In this article, we will explain post-trial motions in Illinois divorce and answer the question, “what are your options if a divorce judge rules against you?”
If a judge rules against you in a divorce or child custody case, you have several options. Which option is most appropriate depends on your specific circumstances. These options include:
You can click on each of the links above for a more in-depth article explaining each of the options in more detail.
If a party to a case who has been properly served with process fails to timely file a pleading or appear for a required court appearance, the court may rule in favor of the other party without a hearing. This is known as a default judgment.
A default judgment can be overturned by filing a motion to vacate the default judgment within 30 days of the entry of the default judgment. The trial court has discretion to grant or deny a timely motion to vacate. However, trial courts have been instructed by the Illinois Supreme Court to liberally grant motions to vacate that are filed within the 30 day deadline. The standard that courts use in determining whether to grant a motion to vacate is whether substantial justice is being done between the parties, and whether it is reasonable under the circumstances to compel the other party to go to trial on the merits of the case.
For more, check out our article: Illinois Default Judgments Explained.
Motions to reconsider ask the trial court to review and overturn their own order based on one of three situations:
Motions to reconsider must be filed within 30 days of the order in question.
For more, check out our article: Motions to Reconsider a Divorce Judgment in Illinois.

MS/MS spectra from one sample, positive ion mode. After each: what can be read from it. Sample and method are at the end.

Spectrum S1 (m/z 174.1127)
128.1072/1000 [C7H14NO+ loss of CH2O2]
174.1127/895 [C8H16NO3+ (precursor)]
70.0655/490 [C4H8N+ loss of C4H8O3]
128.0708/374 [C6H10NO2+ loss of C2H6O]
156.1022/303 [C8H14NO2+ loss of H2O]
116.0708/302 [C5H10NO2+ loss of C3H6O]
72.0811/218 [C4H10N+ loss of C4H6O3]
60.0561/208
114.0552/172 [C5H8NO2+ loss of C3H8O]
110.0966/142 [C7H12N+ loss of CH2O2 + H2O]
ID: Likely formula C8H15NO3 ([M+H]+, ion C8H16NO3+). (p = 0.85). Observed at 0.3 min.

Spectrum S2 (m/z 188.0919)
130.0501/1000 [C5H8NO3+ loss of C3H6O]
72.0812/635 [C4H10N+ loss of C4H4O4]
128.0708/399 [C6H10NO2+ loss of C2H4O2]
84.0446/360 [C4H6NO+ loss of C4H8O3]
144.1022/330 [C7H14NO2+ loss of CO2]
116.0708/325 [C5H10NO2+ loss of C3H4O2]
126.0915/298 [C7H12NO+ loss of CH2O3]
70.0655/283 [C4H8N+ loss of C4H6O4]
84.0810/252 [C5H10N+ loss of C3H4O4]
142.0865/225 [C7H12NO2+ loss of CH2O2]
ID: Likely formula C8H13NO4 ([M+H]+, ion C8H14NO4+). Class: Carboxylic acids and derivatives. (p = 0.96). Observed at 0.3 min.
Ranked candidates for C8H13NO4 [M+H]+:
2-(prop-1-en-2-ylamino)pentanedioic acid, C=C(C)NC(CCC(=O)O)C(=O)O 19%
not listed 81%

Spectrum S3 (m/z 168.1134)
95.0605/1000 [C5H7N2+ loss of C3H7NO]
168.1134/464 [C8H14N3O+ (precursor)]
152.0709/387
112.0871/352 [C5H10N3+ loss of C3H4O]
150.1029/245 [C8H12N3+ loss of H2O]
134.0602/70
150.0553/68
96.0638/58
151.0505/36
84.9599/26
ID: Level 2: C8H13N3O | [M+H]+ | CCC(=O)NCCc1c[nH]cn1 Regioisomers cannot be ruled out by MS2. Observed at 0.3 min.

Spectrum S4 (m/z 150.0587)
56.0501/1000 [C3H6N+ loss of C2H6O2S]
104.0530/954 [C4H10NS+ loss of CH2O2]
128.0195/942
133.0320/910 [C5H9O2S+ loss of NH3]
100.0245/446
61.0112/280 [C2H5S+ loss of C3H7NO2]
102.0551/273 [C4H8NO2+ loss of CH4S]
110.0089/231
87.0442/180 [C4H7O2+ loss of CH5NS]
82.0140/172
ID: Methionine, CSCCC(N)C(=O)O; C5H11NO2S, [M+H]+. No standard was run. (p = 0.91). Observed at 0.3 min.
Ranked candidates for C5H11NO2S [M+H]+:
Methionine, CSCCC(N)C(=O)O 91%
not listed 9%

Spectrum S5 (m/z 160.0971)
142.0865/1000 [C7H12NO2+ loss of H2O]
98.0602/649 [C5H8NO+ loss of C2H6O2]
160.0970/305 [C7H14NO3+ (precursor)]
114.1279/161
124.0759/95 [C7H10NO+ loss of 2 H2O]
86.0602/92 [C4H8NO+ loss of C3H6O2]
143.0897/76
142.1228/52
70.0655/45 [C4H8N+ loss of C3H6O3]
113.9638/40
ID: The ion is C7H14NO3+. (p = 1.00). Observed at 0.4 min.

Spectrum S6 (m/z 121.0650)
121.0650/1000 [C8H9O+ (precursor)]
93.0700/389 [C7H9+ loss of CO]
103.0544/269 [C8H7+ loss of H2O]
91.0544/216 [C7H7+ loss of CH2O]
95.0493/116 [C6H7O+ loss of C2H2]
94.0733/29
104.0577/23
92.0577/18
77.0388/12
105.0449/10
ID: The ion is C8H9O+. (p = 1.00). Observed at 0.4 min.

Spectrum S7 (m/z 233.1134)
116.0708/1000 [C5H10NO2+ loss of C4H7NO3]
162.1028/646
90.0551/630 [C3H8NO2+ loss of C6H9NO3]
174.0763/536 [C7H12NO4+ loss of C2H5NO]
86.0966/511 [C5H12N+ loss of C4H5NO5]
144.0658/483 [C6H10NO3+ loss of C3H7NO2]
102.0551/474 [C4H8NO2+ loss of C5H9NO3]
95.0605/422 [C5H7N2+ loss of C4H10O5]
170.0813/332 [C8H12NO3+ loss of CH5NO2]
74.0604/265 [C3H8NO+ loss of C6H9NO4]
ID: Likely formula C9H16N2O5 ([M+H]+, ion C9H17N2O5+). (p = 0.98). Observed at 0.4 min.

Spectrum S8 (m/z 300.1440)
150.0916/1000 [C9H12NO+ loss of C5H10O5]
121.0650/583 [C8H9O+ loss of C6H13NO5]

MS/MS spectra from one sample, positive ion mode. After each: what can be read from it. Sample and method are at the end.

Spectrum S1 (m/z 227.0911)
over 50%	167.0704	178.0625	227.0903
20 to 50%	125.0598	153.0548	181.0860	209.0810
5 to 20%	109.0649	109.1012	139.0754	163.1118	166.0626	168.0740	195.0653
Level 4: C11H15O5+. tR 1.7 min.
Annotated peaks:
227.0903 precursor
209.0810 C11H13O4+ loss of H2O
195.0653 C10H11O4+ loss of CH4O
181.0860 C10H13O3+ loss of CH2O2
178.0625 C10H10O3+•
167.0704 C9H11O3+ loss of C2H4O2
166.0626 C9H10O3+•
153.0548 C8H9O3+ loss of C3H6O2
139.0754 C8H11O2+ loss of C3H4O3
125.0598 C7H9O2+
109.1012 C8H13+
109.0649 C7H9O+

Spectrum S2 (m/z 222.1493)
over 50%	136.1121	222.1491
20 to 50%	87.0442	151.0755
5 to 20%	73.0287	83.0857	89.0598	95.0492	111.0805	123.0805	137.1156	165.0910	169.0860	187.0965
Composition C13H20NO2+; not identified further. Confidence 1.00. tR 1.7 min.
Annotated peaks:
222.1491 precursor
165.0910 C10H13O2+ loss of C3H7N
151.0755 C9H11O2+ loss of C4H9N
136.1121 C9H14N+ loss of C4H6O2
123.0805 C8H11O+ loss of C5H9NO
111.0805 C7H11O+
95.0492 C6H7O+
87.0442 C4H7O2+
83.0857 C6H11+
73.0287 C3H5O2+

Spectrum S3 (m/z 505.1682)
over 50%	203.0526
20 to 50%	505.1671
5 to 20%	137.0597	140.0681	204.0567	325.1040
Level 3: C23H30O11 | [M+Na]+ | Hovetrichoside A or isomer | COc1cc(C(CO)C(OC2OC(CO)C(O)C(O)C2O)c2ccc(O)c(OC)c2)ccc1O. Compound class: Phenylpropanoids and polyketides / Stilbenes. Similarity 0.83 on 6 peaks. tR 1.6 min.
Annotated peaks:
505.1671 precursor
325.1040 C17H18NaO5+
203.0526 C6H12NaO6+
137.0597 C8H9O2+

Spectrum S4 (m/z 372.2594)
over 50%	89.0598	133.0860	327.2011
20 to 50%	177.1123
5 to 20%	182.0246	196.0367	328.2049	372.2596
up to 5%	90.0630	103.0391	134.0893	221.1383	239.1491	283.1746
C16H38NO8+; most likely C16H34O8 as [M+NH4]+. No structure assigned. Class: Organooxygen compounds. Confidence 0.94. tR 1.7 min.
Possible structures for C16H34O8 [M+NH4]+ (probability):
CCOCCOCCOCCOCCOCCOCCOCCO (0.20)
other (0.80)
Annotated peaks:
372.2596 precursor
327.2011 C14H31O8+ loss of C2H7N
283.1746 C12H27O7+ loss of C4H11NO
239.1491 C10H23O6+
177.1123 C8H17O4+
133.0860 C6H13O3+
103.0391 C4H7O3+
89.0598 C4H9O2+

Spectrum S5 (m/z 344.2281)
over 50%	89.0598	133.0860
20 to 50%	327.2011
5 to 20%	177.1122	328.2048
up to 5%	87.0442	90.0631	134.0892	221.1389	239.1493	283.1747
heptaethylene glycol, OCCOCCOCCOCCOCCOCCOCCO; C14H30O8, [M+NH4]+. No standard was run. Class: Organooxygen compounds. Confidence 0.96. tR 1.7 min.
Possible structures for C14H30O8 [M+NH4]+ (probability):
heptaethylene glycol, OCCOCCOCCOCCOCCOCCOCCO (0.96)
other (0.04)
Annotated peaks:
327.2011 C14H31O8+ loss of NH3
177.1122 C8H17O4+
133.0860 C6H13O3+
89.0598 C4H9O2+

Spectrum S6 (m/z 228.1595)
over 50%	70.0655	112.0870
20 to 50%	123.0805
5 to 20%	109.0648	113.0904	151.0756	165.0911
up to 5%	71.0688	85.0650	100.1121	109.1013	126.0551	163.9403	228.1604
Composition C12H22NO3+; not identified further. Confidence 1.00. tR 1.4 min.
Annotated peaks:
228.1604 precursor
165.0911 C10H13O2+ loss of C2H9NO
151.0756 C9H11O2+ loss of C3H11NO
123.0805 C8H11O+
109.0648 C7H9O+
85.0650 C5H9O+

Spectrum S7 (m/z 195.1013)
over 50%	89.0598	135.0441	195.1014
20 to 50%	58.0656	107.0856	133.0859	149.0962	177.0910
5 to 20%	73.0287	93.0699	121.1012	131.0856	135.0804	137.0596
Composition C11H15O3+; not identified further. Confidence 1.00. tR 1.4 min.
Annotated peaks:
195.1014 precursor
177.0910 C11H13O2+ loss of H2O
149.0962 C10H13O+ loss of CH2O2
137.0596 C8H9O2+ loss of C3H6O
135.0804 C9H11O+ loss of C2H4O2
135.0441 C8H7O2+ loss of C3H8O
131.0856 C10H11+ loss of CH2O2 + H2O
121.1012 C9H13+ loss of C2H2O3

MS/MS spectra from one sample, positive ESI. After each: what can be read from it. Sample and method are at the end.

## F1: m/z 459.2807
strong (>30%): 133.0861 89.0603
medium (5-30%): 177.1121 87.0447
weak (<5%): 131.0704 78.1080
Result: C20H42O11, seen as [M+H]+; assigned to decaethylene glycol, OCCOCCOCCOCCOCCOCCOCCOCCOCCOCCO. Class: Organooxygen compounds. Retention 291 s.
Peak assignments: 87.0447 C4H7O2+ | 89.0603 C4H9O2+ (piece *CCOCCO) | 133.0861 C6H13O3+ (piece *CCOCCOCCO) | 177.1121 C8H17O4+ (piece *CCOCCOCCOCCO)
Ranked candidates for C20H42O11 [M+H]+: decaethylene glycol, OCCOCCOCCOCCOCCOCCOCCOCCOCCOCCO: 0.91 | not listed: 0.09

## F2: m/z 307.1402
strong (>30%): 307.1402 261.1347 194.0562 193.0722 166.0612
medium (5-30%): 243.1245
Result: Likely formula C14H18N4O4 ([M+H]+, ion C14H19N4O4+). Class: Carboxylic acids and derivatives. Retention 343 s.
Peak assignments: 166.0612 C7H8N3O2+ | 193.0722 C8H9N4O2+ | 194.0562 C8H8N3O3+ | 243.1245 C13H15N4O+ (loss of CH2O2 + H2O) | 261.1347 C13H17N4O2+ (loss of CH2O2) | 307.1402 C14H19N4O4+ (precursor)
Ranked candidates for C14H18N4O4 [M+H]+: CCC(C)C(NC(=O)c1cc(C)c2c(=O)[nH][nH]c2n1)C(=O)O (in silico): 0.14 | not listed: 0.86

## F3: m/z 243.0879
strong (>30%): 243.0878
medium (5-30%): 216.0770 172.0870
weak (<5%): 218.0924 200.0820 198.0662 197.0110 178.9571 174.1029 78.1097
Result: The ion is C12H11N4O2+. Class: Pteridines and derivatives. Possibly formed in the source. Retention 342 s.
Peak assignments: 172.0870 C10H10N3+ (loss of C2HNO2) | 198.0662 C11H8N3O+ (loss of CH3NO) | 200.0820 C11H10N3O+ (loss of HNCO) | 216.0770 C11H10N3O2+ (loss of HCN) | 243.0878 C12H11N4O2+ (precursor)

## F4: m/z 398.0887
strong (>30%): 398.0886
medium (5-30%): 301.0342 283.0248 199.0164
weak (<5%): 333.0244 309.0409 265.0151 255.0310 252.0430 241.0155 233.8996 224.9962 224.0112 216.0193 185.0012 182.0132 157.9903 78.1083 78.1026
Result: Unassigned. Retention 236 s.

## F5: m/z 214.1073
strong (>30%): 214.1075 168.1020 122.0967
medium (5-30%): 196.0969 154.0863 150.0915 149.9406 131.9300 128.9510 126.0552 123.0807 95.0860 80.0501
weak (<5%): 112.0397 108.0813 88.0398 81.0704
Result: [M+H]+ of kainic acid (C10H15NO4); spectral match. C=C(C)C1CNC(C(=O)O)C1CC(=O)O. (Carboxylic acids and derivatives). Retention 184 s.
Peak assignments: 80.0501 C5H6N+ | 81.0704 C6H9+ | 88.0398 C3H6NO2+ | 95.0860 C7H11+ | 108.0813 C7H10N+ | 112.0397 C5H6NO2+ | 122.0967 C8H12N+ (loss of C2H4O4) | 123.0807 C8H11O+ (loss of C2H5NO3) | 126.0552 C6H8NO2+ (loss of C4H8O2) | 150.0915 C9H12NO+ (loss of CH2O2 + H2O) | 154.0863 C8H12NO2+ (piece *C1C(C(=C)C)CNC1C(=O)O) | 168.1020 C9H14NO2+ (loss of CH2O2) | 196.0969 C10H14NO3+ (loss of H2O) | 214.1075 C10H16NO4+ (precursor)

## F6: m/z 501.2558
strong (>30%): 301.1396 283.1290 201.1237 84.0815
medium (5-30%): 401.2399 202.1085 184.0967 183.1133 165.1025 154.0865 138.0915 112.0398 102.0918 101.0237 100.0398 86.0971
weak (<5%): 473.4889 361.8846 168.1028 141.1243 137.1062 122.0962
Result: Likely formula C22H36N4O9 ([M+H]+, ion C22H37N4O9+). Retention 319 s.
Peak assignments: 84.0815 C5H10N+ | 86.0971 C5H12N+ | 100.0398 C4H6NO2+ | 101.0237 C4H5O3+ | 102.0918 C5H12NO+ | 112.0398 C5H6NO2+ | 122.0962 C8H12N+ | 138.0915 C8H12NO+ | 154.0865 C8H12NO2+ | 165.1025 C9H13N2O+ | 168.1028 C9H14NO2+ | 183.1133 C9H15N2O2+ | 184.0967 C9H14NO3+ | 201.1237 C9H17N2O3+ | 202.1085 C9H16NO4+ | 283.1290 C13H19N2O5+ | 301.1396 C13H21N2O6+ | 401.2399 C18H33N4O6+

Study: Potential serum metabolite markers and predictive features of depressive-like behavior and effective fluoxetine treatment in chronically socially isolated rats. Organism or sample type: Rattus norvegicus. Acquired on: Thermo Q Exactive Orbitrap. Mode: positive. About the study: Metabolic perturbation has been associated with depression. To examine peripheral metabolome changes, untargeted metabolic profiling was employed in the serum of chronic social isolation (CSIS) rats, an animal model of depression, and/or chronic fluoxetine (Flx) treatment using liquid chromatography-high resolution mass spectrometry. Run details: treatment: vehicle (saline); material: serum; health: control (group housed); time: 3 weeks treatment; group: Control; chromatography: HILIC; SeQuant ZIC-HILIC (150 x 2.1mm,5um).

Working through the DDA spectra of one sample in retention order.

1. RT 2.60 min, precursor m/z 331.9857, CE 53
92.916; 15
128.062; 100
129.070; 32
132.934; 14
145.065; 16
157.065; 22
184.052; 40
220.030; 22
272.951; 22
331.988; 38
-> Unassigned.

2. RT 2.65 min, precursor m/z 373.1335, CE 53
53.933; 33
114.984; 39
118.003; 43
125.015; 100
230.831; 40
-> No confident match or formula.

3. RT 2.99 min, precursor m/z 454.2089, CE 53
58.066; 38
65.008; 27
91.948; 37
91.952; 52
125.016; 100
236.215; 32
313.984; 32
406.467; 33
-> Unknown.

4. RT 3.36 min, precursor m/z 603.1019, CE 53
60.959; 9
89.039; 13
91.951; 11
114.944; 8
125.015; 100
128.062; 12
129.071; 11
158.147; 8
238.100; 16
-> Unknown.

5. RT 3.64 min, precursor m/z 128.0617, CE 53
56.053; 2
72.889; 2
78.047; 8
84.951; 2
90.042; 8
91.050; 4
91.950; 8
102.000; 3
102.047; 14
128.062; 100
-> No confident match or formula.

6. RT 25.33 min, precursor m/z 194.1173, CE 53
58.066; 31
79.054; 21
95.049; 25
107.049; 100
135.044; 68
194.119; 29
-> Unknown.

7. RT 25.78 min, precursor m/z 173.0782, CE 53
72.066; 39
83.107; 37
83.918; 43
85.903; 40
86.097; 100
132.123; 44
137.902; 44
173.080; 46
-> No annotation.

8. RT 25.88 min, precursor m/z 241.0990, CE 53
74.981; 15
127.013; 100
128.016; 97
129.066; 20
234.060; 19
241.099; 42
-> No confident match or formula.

Petitions for relief from judgment may be filed if a meritorious claim or defense exists that through no fault of the petitioner was not presented at the original hearing and that would cause the court to reverse its ruling.
Petitions for relief from judgment are typically filed if new evidence is discovered after trial, if the person against whom the underlying judgment was entered was not properly served with process, or if a divorce or child custody settlement was was unconscionable or the result of fraud or duress.
The deadline to file a petition for relief from judgment is two years after the entry of the order in question. This deadline can be extended if the new evidence in question was fraudulently concealed from the petitioner or if the petitioner was incapacitated during part of the deadline period. The deadline also does not apply to a petition for relief from judgment based on improper service. However, even in these cases, the petitioner is required to act with diligence in filing the petition.
To learn more, check out our article: Petitions for Relief From Judgment in Illinois.
All of the options we have discussed thus far are motions requesting the trial court that entered the order in question to overturn its own order. Appeals ask a higher court to review the order of the trial court and overturn it.
The general rule is that only final judgments disposing of all claims in a case can be appealed. An exception to this rule is when the court enters a final judgment on parenting time and responsibility prior to adjudicating other issues in a divorce. Final judgments on parenting time and responsibility are immediately appealable, even if other issues remain to be decided in the divorce case. Note that temporary or interim child custody orders are not immediately appealable.
A notice of appeal must be filed within 30 days of the judgment that is being appealed. This deadline may be tolled by the filing of a motion to reconsider, meaning that you will have 30 days from the date that a motion to reconsider is decided to file an appeal.
To learn more about Illinois appeal procedure, check out our article: The Illinois Appeal Process Explained.
For appeals of parenting orders, check out: Illinois Child Custody Appeals Explained.